The Northern Chamber Orchestra kicked off their 2018/19 season with a wonderful programme including Mendelssohn’s Hebrides Overture, Beethoven’s 3rd Piano Concerto and Beethoven’s 3rd Symphony to an almost full Stoller Hall.
The Hebrides Overture was inspired when Mendelssohn visited the isle of Staffa in the Hebrides and indeed this very pleasing work invokes both the peace and the storm of the ocean. The NCO clearly relished playing this piece and took us on a voyage across the ocean and right in to Fingal’s Cave – the exact location that inspired it’s creation. Nevertheless I wondered if at times energy was lacking in this performance – an increased pace and dynamic contrast could have lifted it. This made me consider whether this performance could have benefited from a conductor, although for the most part it was stirring and simply beautiful.
My concerns about the lack of conductor (which I had noted to be a good thing in a previous review) were soon to be unfounded once the two mighty Beethoven pieces - his third piano concerto and his third symphony - were performed. There is indeed something special about watching a good orchestra perform without a conductor – the interaction between musicians is evident and I suppose that the performers are more aware of each other and their need to respond to subtle hints and cues in bringing the music to life, rather than depend on someone else to tell them constantly what to do. They are much more part of the creative process and the interpretation of the piece in the moment.
Beethoven’s Third Piano Concerto, with Freddy Kempf as soloist, was astounding. The energy and dynamic expression of both pianist and orchestra was exhilarating from start to finish. This piece shows very clearly how Beethoven straddled the Classical and Romantic periods and Kempf's interpretation balanced the technical, rigorous classical approach with a deeply expressive and meaningful interpretation. The Classical period, with Haydn and Mozart as its most important composers, was a high point in the history of western art music and it is fascinating to think that Beethoven took this highly elevated form and raised it again and again. The performance of this concerto clearly demonstrated this. Kempf interpreted Beethoven as if he knew him as a good friend, and really lived the deep emotions that this piece brings up. I am not ashamed to admit I had to wipe a tear at the start of the second movement – it was transcending and deeply touching.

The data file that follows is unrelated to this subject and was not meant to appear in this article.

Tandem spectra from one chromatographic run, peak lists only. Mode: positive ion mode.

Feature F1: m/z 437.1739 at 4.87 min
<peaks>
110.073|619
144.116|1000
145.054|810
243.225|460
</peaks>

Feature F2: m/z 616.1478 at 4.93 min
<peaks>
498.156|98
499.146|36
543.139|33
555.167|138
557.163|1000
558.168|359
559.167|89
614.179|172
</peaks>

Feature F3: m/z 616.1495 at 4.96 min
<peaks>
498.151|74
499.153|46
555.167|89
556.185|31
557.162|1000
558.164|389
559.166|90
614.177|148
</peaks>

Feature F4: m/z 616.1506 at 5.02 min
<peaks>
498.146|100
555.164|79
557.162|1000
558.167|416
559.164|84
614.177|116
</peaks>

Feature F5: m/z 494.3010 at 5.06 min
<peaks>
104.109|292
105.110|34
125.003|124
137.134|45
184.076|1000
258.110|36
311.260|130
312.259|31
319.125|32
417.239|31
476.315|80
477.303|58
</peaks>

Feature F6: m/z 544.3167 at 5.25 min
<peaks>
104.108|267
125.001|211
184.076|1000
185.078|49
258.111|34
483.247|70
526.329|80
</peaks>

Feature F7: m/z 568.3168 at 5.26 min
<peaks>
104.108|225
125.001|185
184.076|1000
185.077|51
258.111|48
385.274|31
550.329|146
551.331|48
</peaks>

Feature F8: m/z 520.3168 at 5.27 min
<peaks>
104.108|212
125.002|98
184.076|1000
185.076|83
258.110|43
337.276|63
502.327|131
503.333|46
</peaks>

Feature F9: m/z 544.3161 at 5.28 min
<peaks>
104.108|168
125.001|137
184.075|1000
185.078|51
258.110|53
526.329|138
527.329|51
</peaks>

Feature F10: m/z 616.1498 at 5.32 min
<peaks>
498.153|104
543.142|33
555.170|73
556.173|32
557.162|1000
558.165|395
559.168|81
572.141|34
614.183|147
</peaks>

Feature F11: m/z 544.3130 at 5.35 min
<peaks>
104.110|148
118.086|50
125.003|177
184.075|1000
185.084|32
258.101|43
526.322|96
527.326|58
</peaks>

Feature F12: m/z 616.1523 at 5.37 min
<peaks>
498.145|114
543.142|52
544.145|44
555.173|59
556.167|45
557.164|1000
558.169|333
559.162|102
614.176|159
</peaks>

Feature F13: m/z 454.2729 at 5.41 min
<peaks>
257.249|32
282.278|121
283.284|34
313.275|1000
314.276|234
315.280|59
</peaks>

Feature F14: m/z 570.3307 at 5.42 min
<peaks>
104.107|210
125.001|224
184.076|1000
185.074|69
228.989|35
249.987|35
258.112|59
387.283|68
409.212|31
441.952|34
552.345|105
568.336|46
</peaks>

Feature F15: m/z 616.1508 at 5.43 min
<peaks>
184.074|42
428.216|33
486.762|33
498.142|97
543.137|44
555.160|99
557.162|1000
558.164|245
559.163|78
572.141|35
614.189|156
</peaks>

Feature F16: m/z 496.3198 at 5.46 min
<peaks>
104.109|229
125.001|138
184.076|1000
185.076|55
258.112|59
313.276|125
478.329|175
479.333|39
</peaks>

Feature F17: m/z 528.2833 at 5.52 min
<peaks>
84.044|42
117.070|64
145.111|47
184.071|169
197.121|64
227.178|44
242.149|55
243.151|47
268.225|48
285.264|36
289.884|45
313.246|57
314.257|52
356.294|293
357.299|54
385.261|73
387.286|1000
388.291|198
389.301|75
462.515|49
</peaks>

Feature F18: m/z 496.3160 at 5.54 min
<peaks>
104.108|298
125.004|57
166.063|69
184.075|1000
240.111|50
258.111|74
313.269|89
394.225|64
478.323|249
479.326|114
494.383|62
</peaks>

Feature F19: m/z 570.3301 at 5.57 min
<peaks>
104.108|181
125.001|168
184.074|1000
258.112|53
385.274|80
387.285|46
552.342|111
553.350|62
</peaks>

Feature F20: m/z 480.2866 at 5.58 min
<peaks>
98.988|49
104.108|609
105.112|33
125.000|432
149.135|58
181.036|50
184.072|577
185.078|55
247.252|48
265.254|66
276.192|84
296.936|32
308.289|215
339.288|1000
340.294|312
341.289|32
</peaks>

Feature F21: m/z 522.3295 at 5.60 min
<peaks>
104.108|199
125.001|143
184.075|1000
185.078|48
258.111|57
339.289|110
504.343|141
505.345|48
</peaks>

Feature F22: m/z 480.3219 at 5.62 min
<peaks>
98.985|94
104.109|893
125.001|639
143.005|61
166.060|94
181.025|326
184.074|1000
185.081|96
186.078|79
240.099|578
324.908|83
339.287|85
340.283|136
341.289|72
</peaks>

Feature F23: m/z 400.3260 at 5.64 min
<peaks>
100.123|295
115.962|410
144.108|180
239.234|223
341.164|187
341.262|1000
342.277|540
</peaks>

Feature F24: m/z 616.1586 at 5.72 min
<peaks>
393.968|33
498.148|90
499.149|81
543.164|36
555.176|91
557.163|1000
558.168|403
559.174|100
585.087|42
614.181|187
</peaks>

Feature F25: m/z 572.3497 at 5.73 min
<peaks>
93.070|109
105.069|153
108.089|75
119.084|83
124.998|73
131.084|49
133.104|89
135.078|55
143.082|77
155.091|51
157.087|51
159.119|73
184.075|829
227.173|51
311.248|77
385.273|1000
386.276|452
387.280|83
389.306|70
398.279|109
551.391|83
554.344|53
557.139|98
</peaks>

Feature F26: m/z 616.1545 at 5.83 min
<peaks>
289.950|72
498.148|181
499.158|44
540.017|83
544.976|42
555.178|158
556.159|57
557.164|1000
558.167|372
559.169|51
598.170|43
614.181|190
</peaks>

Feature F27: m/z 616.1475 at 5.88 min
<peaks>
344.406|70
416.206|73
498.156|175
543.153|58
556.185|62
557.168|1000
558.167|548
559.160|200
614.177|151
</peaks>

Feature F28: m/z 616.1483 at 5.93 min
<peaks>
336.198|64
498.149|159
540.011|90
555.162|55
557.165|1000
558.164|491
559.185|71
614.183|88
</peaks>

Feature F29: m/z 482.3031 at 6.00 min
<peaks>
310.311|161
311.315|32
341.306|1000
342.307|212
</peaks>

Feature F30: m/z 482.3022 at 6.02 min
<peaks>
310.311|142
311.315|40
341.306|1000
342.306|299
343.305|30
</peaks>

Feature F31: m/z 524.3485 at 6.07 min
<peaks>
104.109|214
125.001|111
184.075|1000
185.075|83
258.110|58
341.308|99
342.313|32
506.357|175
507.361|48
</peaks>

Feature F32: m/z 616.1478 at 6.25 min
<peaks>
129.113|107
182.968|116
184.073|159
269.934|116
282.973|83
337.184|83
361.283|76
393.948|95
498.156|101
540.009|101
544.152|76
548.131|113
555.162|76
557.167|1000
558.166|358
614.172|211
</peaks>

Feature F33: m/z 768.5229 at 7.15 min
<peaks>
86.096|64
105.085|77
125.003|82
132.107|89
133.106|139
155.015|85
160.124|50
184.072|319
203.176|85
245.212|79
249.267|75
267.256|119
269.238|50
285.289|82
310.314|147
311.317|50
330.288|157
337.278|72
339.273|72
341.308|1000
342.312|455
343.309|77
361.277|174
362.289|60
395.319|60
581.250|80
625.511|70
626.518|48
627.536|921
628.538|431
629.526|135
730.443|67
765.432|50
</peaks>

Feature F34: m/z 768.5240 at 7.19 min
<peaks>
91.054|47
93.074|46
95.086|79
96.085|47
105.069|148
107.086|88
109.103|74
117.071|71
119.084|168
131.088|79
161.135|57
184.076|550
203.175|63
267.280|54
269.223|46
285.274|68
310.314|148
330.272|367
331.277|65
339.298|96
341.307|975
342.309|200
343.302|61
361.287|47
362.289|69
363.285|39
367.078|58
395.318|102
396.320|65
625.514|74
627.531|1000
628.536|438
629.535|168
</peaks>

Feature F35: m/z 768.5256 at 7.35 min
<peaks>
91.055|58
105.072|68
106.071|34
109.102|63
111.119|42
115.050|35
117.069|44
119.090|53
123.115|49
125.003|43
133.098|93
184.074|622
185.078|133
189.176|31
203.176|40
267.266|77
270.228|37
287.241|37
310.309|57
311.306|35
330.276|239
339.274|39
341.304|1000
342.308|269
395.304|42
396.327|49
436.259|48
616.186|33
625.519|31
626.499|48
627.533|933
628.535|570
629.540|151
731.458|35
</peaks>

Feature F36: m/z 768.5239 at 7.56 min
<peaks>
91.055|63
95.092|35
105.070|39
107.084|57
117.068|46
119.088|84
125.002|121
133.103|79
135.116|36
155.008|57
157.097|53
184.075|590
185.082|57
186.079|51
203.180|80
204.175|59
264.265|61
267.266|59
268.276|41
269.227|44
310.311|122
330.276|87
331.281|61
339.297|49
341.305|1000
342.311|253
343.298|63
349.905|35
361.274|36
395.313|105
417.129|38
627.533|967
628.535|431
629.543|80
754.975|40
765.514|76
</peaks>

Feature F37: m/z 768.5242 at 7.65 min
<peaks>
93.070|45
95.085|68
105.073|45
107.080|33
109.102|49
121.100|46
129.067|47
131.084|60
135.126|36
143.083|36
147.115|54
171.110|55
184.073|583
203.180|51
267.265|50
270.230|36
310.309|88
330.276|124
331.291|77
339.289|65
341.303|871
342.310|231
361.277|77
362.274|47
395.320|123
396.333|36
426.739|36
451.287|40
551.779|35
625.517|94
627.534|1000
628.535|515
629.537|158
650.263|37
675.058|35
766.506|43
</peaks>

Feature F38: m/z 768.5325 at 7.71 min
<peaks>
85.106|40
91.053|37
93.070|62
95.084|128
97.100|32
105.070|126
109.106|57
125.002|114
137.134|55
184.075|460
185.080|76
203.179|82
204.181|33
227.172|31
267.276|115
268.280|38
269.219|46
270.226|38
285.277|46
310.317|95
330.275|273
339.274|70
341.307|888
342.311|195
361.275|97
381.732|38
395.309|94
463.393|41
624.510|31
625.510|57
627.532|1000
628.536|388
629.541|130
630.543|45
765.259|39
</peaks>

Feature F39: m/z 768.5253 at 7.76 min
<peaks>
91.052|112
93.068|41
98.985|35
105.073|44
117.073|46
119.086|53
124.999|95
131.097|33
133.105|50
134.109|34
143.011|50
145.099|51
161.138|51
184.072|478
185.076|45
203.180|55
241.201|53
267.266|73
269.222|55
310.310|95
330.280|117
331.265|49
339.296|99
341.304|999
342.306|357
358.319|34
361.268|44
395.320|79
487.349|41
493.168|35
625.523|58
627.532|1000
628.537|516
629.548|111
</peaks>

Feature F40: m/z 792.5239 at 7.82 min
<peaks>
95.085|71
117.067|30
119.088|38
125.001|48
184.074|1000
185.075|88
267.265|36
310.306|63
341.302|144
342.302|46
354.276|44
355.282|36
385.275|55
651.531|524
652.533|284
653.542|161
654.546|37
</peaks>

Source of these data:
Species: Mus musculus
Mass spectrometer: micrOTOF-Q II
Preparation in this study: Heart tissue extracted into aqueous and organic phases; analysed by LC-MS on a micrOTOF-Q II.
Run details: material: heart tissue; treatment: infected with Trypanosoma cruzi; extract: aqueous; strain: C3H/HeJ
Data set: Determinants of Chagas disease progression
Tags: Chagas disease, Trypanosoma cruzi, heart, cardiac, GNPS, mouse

The applause for Kempf and the NCO after the concerto brought him back on to stage at least three times and Kempf indulged us in an encore of a Chopin Waltz – No. 9 in A Flat – L’Adieu. While this piece indeed has enough flourishes and runs to show off, it is also a very emotive piece and was highly appropriate after such a touching performance of the piano concerto – it continued an introspective mood and gave an insight to the inner process of a musician who, on the one hand, must be technically proficient and highly skilled, but on the other hand, must be a storyteller, and touch the hearts of the listener with emotions that may not even have a name.
It is hard to describe all of the processes that are necessary to interpret music, particularly when a large group of musicians are to perform together without a conductor. Performances should not be machine-like renditions of what is printed on a page – they should be alive and be able to change in the moment. Accuracy isn’t everything. This was clearly the case for the NCO last night – their performance was alive, it was a work of art crafted by all on stage AND it was technically stunning – accuracy serving a deeply emotive connection to the music and the audience. As in the previous NCO concert I reviewed, it was clear that the musicians thoroughly enjoyed performing these pieces and that too added to the performance, giving a humble and human dimension to an art that some people may think of as stuffy or pompous.
Beethoven’s epic third symphony – the Heroic symphony, originally inspired by Napoleon’s revolution, is full of motifs and ideas related to war, heroism, mourning and victory and a certain victory it was for the NCO with a wonderfully interpreted performance. The final movement was exhilarating and performed at a pace that really caught your breath and had your heart pulsing, yet it was beautifully controlled and no detail or fragment of melody was lost, no emotion un-played. Every word, if you like, of the narrative that this symphony contains was performed perfectly.
Reviewer - Aaron Loughrey
on - 28/9/18